Colin Campbell – Poems

Stringybark Publishing, Australia, 2021

Poems is an intimate and affecting collection of work by a poet with an assured mastery of the English word and phrase. Many of the poems speak of his love for his mother and for the Suffolk countryside of his boyhood, often felt to be one and the same.

There are constant echoes of Gerard Manley Hopkins and Dylan Thomas in Colin Campbell’s beautiful language, along with the lilt and fall of the Suffolk dialect he sometimes employs in his story telling. For this is what these poems are, the stories of his life and loves, from the sadness and shame of his unmarried mother to the cruelty of the cane-wielding school master.

Colin Campbell talks to Barbie and reads some of his poems. Music is from Dubussy’s Clair de Lune

Amidst the palpable sorrow of his words, however, the reader falls blissfully into the rhythm and alliteration of his wordsmithing:

‘and now, in rows of roses they lean, while leaves
and flowers droop in this day’s dwindling heat.’

(prologue/the thatcher, page 3)

The book is divided into sections, indicating the passage of time and the stages of his life. The lines are written in an almost stream of consciousness style that follows the sense of speech rather than any traditional rules of verse writing.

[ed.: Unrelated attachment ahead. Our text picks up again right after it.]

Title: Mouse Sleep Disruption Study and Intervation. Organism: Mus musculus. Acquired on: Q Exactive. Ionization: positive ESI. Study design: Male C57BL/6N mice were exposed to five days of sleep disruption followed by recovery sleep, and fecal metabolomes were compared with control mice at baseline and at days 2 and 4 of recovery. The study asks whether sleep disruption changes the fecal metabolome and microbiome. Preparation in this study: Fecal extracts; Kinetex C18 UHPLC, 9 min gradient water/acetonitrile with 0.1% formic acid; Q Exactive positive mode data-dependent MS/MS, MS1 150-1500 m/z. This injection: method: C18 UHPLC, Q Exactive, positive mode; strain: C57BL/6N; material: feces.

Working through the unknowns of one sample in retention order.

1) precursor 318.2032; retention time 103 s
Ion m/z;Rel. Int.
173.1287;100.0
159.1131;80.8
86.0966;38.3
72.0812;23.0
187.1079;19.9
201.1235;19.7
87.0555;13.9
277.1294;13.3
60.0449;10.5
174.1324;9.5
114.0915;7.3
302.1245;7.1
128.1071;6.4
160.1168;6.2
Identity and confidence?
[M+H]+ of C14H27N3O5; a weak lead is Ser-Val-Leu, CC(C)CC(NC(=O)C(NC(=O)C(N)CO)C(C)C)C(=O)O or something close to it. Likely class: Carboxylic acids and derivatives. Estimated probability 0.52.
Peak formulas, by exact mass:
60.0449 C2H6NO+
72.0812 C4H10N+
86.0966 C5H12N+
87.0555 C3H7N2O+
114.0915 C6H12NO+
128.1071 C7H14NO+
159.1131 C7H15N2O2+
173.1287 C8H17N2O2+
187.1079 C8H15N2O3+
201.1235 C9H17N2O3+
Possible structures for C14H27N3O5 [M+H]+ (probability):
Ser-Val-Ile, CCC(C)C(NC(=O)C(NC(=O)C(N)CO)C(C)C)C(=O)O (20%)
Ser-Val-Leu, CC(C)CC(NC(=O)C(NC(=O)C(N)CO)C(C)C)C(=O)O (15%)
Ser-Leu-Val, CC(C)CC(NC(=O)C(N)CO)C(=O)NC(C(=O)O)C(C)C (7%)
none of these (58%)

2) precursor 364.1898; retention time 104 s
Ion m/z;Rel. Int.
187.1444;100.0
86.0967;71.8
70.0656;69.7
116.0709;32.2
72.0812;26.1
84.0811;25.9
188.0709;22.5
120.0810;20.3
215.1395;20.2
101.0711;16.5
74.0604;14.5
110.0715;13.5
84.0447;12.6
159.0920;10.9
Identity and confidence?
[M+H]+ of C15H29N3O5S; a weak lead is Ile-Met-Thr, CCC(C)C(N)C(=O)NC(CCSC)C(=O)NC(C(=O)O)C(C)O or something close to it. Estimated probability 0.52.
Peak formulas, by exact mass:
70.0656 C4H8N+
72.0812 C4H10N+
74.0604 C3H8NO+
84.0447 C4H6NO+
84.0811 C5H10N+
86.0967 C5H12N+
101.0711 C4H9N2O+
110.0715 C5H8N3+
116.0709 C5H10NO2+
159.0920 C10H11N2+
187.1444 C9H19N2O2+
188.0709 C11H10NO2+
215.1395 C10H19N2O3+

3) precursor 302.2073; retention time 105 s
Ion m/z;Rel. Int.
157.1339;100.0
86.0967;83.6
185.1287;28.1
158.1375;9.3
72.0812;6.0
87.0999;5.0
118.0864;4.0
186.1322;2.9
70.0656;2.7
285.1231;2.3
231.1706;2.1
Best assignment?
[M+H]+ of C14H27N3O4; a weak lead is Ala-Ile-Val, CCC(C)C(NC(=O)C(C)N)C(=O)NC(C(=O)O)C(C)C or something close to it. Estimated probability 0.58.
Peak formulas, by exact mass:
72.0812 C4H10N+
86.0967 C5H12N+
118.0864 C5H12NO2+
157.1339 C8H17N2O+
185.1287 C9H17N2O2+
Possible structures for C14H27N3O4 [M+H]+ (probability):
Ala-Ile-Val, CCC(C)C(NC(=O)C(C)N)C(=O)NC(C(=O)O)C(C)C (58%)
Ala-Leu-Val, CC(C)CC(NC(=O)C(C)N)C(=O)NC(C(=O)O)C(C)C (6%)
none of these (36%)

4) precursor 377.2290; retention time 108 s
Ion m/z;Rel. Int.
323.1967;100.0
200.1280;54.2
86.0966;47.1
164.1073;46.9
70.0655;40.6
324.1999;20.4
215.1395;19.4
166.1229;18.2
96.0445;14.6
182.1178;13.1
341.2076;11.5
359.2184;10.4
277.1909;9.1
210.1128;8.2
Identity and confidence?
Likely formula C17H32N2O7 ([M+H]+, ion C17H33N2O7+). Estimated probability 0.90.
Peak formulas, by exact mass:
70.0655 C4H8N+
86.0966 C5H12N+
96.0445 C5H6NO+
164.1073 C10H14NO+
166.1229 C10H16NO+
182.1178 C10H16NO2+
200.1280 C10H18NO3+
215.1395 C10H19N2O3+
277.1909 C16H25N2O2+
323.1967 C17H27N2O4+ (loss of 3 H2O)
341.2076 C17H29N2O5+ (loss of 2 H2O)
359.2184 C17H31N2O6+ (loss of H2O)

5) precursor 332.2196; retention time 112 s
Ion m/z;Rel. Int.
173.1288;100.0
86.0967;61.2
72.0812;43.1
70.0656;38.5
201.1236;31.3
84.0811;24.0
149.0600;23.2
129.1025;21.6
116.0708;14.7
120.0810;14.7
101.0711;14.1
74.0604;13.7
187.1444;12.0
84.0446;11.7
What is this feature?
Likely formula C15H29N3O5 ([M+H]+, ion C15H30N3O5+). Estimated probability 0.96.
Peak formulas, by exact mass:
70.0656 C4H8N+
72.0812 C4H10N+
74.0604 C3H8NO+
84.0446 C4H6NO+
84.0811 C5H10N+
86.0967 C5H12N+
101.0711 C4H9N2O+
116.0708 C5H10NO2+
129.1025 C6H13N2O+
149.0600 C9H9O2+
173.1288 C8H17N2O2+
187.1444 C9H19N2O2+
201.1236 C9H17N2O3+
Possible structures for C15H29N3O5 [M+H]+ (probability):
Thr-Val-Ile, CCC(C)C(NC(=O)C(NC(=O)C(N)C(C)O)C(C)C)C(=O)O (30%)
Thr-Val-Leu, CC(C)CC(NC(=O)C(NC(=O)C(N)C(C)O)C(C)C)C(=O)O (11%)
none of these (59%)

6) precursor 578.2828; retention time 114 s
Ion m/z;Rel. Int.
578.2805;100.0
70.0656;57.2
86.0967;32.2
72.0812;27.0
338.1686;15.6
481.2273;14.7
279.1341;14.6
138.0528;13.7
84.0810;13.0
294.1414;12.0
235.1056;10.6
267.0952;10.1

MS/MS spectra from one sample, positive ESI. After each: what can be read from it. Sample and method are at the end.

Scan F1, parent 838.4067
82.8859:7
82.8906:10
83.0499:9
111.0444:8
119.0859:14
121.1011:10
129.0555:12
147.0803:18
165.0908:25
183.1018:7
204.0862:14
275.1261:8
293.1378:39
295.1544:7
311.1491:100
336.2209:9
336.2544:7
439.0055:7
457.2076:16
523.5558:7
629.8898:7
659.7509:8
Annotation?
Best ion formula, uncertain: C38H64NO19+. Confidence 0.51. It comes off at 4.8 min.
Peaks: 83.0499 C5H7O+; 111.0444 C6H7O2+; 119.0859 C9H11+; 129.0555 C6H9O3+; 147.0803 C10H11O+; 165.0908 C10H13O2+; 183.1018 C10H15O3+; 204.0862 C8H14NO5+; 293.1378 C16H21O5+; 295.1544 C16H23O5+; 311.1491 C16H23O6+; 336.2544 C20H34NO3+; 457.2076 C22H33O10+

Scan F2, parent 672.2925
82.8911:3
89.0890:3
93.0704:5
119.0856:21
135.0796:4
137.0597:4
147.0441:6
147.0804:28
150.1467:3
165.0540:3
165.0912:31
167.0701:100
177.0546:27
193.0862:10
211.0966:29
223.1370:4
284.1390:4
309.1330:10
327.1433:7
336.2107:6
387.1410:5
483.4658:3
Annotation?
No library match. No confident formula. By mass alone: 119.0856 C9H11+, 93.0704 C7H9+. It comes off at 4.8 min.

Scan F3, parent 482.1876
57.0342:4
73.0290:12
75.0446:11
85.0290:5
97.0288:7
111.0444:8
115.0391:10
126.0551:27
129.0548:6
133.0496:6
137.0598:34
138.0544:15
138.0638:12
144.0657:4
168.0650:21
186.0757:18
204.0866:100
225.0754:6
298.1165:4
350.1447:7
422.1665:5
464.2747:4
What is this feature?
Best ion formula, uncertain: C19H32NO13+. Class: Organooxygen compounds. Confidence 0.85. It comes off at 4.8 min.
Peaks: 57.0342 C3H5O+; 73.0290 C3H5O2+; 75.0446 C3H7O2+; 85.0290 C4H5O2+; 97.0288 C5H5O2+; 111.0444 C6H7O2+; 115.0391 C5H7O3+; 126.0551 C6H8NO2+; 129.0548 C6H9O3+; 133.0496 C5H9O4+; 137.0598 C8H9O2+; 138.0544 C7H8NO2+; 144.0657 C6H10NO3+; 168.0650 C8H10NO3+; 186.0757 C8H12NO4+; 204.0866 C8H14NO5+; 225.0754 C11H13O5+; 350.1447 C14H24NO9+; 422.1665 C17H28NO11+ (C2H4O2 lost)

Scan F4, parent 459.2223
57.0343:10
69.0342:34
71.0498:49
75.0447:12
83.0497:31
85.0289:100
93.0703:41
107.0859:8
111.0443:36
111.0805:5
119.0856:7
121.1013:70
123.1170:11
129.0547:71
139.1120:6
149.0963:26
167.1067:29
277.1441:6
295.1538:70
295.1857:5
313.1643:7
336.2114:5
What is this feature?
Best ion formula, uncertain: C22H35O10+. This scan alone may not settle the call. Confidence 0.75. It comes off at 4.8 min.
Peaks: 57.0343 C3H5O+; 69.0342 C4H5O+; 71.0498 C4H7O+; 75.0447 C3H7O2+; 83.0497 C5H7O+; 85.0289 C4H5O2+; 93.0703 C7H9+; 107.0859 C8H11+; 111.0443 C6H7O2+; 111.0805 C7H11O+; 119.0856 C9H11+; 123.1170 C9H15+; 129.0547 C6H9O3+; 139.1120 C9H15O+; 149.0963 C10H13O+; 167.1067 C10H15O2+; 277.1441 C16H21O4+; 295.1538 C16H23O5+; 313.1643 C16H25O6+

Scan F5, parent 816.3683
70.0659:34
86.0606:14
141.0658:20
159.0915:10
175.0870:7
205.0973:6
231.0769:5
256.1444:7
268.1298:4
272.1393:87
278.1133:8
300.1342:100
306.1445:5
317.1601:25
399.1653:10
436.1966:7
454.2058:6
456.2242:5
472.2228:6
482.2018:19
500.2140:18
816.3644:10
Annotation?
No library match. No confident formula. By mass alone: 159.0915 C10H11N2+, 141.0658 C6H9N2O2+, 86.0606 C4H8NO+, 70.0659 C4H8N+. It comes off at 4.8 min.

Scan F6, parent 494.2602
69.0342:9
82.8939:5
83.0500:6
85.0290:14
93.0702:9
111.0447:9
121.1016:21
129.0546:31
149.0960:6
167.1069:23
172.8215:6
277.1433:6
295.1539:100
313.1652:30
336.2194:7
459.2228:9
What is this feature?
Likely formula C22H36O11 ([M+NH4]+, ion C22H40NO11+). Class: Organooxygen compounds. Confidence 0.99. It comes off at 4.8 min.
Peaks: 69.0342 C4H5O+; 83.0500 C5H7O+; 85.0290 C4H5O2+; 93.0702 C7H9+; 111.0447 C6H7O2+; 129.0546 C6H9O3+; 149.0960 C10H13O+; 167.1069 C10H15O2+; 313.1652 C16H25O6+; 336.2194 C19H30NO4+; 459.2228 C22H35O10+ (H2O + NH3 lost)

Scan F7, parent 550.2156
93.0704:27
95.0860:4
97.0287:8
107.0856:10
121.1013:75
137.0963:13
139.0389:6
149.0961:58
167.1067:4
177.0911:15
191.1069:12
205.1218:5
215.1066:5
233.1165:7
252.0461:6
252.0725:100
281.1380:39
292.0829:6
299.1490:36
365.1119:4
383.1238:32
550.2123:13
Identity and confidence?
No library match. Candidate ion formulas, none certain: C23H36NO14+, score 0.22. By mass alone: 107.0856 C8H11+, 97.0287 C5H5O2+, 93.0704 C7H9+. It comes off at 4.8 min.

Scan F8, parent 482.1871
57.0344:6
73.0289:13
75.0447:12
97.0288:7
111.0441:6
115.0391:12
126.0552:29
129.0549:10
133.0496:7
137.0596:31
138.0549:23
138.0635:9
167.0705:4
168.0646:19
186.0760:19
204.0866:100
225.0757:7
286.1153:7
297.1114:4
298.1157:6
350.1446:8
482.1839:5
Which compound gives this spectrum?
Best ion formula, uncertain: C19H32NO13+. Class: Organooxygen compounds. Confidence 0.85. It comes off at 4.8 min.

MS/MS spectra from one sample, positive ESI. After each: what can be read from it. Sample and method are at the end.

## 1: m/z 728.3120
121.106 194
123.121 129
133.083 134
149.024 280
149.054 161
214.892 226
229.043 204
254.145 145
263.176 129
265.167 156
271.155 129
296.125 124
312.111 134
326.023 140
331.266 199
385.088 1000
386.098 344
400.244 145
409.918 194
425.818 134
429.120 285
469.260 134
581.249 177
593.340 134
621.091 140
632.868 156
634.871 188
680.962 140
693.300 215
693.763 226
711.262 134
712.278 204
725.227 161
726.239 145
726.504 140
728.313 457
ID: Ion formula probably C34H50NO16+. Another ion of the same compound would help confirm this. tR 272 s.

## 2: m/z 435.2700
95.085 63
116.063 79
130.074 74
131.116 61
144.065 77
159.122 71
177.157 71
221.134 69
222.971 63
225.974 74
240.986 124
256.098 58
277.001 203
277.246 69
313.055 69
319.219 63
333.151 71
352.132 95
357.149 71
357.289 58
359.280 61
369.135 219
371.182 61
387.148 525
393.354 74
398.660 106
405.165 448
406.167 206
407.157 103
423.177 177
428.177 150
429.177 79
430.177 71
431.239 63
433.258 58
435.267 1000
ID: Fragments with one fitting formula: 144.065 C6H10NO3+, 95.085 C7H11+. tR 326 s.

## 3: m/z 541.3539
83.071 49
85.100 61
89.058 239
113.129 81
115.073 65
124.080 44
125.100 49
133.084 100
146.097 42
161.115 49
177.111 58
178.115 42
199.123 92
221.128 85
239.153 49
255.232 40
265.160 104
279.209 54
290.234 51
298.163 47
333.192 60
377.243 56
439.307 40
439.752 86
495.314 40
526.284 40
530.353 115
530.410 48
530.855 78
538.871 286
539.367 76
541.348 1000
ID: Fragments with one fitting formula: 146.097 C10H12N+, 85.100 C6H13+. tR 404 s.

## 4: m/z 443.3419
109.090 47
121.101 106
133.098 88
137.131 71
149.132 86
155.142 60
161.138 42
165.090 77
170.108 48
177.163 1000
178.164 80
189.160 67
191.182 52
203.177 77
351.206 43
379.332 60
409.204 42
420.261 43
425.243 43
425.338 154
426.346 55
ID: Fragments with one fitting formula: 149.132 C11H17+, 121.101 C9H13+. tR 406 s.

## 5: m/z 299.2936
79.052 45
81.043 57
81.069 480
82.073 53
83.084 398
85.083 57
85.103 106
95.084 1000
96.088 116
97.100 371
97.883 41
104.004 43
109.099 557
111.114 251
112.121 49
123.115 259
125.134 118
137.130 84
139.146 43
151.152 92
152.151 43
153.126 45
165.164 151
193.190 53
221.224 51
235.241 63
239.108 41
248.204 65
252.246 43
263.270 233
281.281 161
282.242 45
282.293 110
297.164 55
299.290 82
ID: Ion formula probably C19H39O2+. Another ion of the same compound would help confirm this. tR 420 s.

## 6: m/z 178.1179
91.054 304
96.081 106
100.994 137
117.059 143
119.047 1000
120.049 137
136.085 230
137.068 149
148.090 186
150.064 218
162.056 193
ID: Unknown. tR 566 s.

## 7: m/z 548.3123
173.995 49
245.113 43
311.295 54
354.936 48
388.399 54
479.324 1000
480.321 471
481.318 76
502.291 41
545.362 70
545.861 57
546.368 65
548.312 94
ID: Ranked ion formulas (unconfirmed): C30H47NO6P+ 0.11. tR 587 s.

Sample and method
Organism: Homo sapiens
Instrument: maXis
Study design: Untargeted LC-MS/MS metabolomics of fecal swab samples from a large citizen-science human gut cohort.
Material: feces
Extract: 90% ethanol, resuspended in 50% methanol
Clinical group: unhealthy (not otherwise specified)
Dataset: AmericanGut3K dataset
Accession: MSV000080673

These are accessible tales many of which will find echoes in the lives of the poet’s post-war generation and which also offer insights into the society of his youth, its pleasures and its stains. The poet’s keen observation of both nature and people makes for heart-searing work:

‘and the things in which you found such simple pleasure
(primroses  violets  the first sweet snowdrops)
will happen  these miracles in due season
when the sun and earth remember  as they always do
what is required  and do it
but now  of course… without you’

(mum, page 48)

I have a deeply emotional response to Colin Campbell’s work. This book is certainly one of my top 10 for 2021, if God forbid I should have to make such a difficult list. As much as I grieve with him for the losses of the past, I am buoyed by his hope 2 (page 159):

hope is the bird
that sings into the teeth of the storm
it is the first yell of a baby’

With the sell-out of his first print run, Colin’s book is a precious and rare commodity. I can but hope his publisher encourages a second print run and I would also love to see this work produced as an audio book so that others can enjoy Colin’s voice in every sense of the word.

Thank you, Colin Campbell for my review copy and for a long and rich conversation about your life and this work.